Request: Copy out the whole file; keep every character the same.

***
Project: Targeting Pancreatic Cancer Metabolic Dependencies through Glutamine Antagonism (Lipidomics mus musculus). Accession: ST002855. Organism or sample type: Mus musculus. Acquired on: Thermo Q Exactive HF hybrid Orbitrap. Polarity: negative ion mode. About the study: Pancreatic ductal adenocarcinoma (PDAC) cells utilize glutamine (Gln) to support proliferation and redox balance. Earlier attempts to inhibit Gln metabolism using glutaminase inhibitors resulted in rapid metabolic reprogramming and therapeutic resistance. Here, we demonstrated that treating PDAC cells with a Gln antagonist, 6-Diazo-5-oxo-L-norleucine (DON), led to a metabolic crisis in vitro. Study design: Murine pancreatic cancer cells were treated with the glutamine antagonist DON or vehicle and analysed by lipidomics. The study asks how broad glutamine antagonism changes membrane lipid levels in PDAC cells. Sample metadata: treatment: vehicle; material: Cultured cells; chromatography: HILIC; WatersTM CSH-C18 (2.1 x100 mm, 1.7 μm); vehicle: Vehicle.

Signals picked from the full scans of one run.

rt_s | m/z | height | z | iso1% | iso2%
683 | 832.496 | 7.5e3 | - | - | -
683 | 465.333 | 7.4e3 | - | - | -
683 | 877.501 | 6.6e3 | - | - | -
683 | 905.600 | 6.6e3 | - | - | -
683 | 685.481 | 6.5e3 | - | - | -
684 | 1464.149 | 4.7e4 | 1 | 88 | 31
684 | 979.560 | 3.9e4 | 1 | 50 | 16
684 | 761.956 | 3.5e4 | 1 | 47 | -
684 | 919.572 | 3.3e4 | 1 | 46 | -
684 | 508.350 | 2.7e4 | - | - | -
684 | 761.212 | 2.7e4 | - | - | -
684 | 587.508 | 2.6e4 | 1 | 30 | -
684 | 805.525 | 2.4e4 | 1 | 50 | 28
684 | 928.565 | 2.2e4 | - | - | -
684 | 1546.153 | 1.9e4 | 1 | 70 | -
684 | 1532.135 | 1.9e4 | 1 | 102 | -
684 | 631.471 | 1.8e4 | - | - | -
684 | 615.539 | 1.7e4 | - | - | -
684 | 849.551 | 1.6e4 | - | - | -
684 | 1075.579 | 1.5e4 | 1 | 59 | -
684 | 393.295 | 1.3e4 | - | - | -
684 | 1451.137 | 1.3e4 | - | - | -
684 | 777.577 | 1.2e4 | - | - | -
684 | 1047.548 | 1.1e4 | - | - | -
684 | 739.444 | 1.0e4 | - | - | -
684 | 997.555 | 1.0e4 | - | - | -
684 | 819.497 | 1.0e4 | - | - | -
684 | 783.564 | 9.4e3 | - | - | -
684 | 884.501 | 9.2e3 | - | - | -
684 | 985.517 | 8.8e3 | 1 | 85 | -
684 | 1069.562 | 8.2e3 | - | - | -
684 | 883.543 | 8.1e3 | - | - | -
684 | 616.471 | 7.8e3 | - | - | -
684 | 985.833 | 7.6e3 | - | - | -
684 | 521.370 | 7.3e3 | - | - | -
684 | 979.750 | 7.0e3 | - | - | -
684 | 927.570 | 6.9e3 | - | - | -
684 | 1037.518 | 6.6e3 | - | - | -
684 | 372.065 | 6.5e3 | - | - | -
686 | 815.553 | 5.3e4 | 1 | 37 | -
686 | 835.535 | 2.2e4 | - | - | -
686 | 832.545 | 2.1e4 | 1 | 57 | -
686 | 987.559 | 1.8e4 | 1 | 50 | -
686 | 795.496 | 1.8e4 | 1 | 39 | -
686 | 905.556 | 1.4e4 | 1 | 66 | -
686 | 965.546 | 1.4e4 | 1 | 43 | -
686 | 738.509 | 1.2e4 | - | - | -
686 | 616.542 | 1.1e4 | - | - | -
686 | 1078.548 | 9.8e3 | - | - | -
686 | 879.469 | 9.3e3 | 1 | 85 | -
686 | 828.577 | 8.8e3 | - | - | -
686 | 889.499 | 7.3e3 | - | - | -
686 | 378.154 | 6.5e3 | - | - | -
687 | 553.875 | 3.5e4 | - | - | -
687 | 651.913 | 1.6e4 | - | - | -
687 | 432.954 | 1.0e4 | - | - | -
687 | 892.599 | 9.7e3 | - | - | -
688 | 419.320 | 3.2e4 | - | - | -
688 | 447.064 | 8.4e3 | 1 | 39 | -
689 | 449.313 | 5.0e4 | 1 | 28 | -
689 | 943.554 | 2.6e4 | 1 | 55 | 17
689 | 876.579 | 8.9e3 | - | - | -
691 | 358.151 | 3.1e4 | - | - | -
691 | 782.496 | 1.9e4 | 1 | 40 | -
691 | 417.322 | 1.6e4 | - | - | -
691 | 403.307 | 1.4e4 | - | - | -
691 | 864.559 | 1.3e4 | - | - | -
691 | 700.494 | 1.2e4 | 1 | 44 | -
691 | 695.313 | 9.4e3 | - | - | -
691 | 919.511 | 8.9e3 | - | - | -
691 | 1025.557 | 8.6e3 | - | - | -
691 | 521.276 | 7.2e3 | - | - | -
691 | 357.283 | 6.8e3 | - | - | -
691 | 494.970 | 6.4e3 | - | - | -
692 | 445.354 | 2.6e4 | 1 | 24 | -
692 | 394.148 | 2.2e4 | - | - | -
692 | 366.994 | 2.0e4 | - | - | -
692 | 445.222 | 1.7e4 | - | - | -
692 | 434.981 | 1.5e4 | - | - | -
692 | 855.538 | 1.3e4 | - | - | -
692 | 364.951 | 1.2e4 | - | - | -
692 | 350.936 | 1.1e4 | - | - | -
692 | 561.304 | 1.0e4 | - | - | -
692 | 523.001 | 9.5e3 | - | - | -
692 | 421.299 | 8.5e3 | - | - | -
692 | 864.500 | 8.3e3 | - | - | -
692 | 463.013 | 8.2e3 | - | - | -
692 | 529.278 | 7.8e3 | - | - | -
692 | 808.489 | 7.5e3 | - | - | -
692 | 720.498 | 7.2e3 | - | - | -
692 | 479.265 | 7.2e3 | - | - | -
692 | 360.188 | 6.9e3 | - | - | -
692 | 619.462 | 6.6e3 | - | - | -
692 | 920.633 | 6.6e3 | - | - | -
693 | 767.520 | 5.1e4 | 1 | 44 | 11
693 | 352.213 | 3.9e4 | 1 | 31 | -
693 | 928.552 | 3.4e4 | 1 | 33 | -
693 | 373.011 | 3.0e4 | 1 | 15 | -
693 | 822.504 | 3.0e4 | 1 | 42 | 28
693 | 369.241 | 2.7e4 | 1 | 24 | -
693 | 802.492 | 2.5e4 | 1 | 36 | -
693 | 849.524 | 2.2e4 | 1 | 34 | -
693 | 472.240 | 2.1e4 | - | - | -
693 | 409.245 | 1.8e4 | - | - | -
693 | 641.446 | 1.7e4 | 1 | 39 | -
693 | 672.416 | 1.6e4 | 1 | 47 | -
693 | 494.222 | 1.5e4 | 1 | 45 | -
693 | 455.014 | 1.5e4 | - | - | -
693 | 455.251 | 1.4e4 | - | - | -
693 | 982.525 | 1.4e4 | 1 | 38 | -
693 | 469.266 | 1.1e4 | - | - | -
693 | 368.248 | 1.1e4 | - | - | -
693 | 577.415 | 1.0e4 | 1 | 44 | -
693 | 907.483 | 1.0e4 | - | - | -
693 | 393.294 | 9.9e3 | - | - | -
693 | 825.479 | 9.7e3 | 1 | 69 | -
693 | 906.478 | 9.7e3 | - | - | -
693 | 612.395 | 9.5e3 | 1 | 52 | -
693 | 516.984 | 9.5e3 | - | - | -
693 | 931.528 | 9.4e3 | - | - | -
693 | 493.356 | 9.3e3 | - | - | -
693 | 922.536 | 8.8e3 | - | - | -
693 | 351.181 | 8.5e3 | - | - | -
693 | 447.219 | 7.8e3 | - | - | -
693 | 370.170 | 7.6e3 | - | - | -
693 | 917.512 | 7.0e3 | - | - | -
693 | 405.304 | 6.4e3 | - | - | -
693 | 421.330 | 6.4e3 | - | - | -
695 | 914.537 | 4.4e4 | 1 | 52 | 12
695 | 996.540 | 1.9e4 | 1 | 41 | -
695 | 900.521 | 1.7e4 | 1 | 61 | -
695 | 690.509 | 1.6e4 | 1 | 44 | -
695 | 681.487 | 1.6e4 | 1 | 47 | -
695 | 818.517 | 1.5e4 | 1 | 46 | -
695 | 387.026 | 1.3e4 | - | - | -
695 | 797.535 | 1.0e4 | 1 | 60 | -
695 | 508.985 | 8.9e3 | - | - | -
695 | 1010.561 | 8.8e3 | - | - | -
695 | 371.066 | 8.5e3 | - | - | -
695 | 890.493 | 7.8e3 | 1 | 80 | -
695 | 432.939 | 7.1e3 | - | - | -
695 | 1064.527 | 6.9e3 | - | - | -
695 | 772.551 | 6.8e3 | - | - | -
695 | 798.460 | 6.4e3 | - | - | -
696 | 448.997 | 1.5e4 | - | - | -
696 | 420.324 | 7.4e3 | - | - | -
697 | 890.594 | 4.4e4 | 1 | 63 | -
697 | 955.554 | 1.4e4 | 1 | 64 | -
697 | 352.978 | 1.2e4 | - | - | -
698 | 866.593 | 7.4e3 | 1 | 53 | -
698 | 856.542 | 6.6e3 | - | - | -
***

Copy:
Project: Targeting Pancreatic Cancer Metabolic Dependencies through Glutamine Antagonism (Lipidomics mus musculus). Accession: ST002855. Organism or sample type: Mus musculus. Acquired on: Thermo Q Exactive HF hybrid Orbitrap. Polarity: negative ion mode. About the study: Pancreatic ductal adenocarcinoma (PDAC) cells utilize glutamine (Gln) to support proliferation and redox balance. Earlier attempts to inhibit Gln metabolism using glutaminase inhibitors resulted in rapid metabolic reprogramming and therapeutic resistance. Here, we demonstrated that treating PDAC cells with a Gln antagonist, 6-Diazo-5-oxo-L-norleucine (DON), led to a metabolic crisis in vitro. Study design: Murine pancreatic cancer cells were treated with the glutamine antagonist DON or vehicle and analysed by lipidomics. The study asks how broad glutamine antagonism changes membrane lipid levels in PDAC cells. Sample metadata: treatment: vehicle; material: Cultured cells; chromatography: HILIC; WatersTM CSH-C18 (2.1 x100 mm, 1.7 μm); vehicle: Vehicle.

Signals picked from the full scans of one run.

rt_s | m/z | height | z | iso1% | iso2%
683 | 832.496 | 7.5e3 | - | - | -
683 | 465.333 | 7.4e3 | - | - | -
683 | 877.501 | 6.6e3 | - | - | -
683 | 905.600 | 6.6e3 | - | - | -
683 | 685.481 | 6.5e3 | - | - | -
684 | 1464.149 | 4.7e4 | 1 | 88 | 31
684 | 979.560 | 3.9e4 | 1 | 50 | 16
684 | 761.956 | 3.5e4 | 1 | 47 | -
684 | 919.572 | 3.3e4 | 1 | 46 | -
684 | 508.350 | 2.7e4 | - | - | -
684 | 761.212 | 2.7e4 | - | - | -
684 | 587.508 | 2.6e4 | 1 | 30 | -
684 | 805.525 | 2.4e4 | 1 | 50 | 28
684 | 928.565 | 2.2e4 | - | - | -
684 | 1546.153 | 1.9e4 | 1 | 70 | -
684 | 1532.135 | 1.9e4 | 1 | 102 | -
684 | 631.471 | 1.8e4 | - | - | -
684 | 615.539 | 1.7e4 | - | - | -
684 | 849.551 | 1.6e4 | - | - | -
684 | 1075.579 | 1.5e4 | 1 | 59 | -
684 | 393.295 | 1.3e4 | - | - | -
684 | 1451.137 | 1.3e4 | - | - | -
684 | 777.577 | 1.2e4 | - | - | -
684 | 1047.548 | 1.1e4 | - | - | -
684 | 739.444 | 1.0e4 | - | - | -
684 | 997.555 | 1.0e4 | - | - | -
684 | 819.497 | 1.0e4 | - | - | -
684 | 783.564 | 9.4e3 | - | - | -
684 | 884.501 | 9.2e3 | - | - | -
684 | 985.517 | 8.8e3 | 1 | 85 | -
684 | 1069.562 | 8.2e3 | - | - | -
684 | 883.543 | 8.1e3 | - | - | -
684 | 616.471 | 7.8e3 | - | - | -
684 | 985.833 | 7.6e3 | - | - | -
684 | 521.370 | 7.3e3 | - | - | -
684 | 979.750 | 7.0e3 | - | - | -
684 | 927.570 | 6.9e3 | - | - | -
684 | 1037.518 | 6.6e3 | - | - | -
684 | 372.065 | 6.5e3 | - | - | -
686 | 815.553 | 5.3e4 | 1 | 37 | -
686 | 835.535 | 2.2e4 | - | - | -
686 | 832.545 | 2.1e4 | 1 | 57 | -
686 | 987.559 | 1.8e4 | 1 | 50 | -
686 | 795.496 | 1.8e4 | 1 | 39 | -
686 | 905.556 | 1.4e4 | 1 | 66 | -
686 | 965.546 | 1.4e4 | 1 | 43 | -
686 | 738.509 | 1.2e4 | - | - | -
686 | 616.542 | 1.1e4 | - | - | -
686 | 1078.548 | 9.8e3 | - | - | -
686 | 879.469 | 9.3e3 | 1 | 85 | -
686 | 828.577 | 8.8e3 | - | - | -
686 | 889.499 | 7.3e3 | - | - | -
686 | 378.154 | 6.5e3 | - | - | -
687 | 553.875 | 3.5e4 | - | - | -
687 | 651.913 | 1.6e4 | - | - | -
687 | 432.954 | 1.0e4 | - | - | -
687 | 892.599 | 9.7e3 | - | - | -
688 | 419.320 | 3.2e4 | - | - | -
688 | 447.064 | 8.4e3 | 1 | 39 | -
689 | 449.313 | 5.0e4 | 1 | 28 | -
689 | 943.554 | 2.6e4 | 1 | 55 | 17
689 | 876.579 | 8.9e3 | - | - | -
691 | 358.151 | 3.1e4 | - | - | -
691 | 782.496 | 1.9e4 | 1 | 40 | -
691 | 417.322 | 1.6e4 | - | - | -
691 | 403.307 | 1.4e4 | - | - | -
691 | 864.559 | 1.3e4 | - | - | -
691 | 700.494 | 1.2e4 | 1 | 44 | -
691 | 695.313 | 9.4e3 | - | - | -
691 | 919.511 | 8.9e3 | - | - | -
691 | 1025.557 | 8.6e3 | - | - | -
691 | 521.276 | 7.2e3 | - | - | -
691 | 357.283 | 6.8e3 | - | - | -
691 | 494.970 | 6.4e3 | - | - | -
692 | 445.354 | 2.6e4 | 1 | 24 | -
692 | 394.148 | 2.2e4 | - | - | -
692 | 366.994 | 2.0e4 | - | - | -
692 | 445.222 | 1.7e4 | - | - | -
692 | 434.981 | 1.5e4 | - | - | -
692 | 855.538 | 1.3e4 | - | - | -
692 | 364.951 | 1.2e4 | - | - | -
692 | 350.936 | 1.1e4 | - | - | -
692 | 561.304 | 1.0e4 | - | - | -
692 | 523.001 | 9.5e3 | - | - | -
692 | 421.299 | 8.5e3 | - | - | -
692 | 864.500 | 8.3e3 | - | - | -
692 | 463.013 | 8.2e3 | - | - | -
692 | 529.278 | 7.8e3 | - | - | -
692 | 808.489 | 7.5e3 | - | - | -
692 | 720.498 | 7.2e3 | - | - | -
692 | 479.265 | 7.2e3 | - | - | -
692 | 360.188 | 6.9e3 | - | - | -
692 | 619.462 | 6.6e3 | - | - | -
692 | 920.633 | 6.6e3 | - | - | -
693 | 767.520 | 5.1e4 | 1 | 44 | 11
693 | 352.213 | 3.9e4 | 1 | 31 | -
693 | 928.552 | 3.4e4 | 1 | 33 | -
693 | 373.011 | 3.0e4 | 1 | 15 | -
693 | 822.504 | 3.0e4 | 1 | 42 | 28
693 | 369.241 | 2.7e4 | 1 | 24 | -
693 | 802.492 | 2.5e4 | 1 | 36 | -
693 | 849.524 | 2.2e4 | 1 | 34 | -
693 | 472.240 | 2.1e4 | - | - | -
693 | 409.245 | 1.8e4 | - | - | -
693 | 641.446 | 1.7e4 | 1 | 39 | -
693 | 672.416 | 1.6e4 | 1 | 47 | -
693 | 494.222 | 1.5e4 | 1 | 45 | -
693 | 455.014 | 1.5e4 | - | - | -
693 | 455.251 | 1.4e4 | - | - | -
693 | 982.525 | 1.4e4 | 1 | 38 | -
693 | 469.266 | 1.1e4 | - | - | -
693 | 368.248 | 1.1e4 | - | - | -
693 | 577.415 | 1.0e4 | 1 | 44 | -
693 | 907.483 | 1.0e4 | - | - | -
693 | 393.294 | 9.9e3 | - | - | -
693 | 825.479 | 9.7e3 | 1 | 69 | -
693 | 906.478 | 9.7e3 | - | - | -
693 | 612.395 | 9.5e3 | 1 | 52 | -
693 | 516.984 | 9.5e3 | - | - | -
693 | 931.528 | 9.4e3 | - | - | -
693 | 493.356 | 9.3e3 | - | - | -
693 | 922.536 | 8.8e3 | - | - | -
693 | 351.181 | 8.5e3 | - | - | -
693 | 447.219 | 7.8e3 | - | - | -
693 | 370.170 | 7.6e3 | - | - | -
693 | 917.512 | 7.0e3 | - | - | -
693 | 405.304 | 6.4e3 | - | - | -
693 | 421.330 | 6.4e3 | - | - | -
695 | 914.537 | 4.4e4 | 1 | 52 | 12
695 | 996.540 | 1.9e4 | 1 | 41 | -
695 | 900.521 | 1.7e4 | 1 | 61 | -
695 | 690.509 | 1.6e4 | 1 | 44 | -
695 | 681.487 | 1.6e4 | 1 | 47 | -
695 | 818.517 | 1.5e4 | 1 | 46 | -
695 | 387.026 | 1.3e4 | - | - | -
695 | 797.535 | 1.0e4 | 1 | 60 | -
695 | 508.985 | 8.9e3 | - | - | -
695 | 1010.561 | 8.8e3 | - | - | -
695 | 371.066 | 8.5e3 | - | - | -
695 | 890.493 | 7.8e3 | 1 | 80 | -
695 | 432.939 | 7.1e3 | - | - | -
695 | 1064.527 | 6.9e3 | - | - | -
695 | 772.551 | 6.8e3 | - | - | -
695 | 798.460 | 6.4e3 | - | - | -
696 | 448.997 | 1.5e4 | - | - | -
696 | 420.324 | 7.4e3 | - | - | -
697 | 890.594 | 4.4e4 | 1 | 63 | -
697 | 955.554 | 1.4e4 | 1 | 64 | -
697 | 352.978 | 1.2e4 | - | - | -
698 | 866.593 | 7.4e3 | 1 | 53 | -
698 | 856.542 | 6.6e3 | - | - | -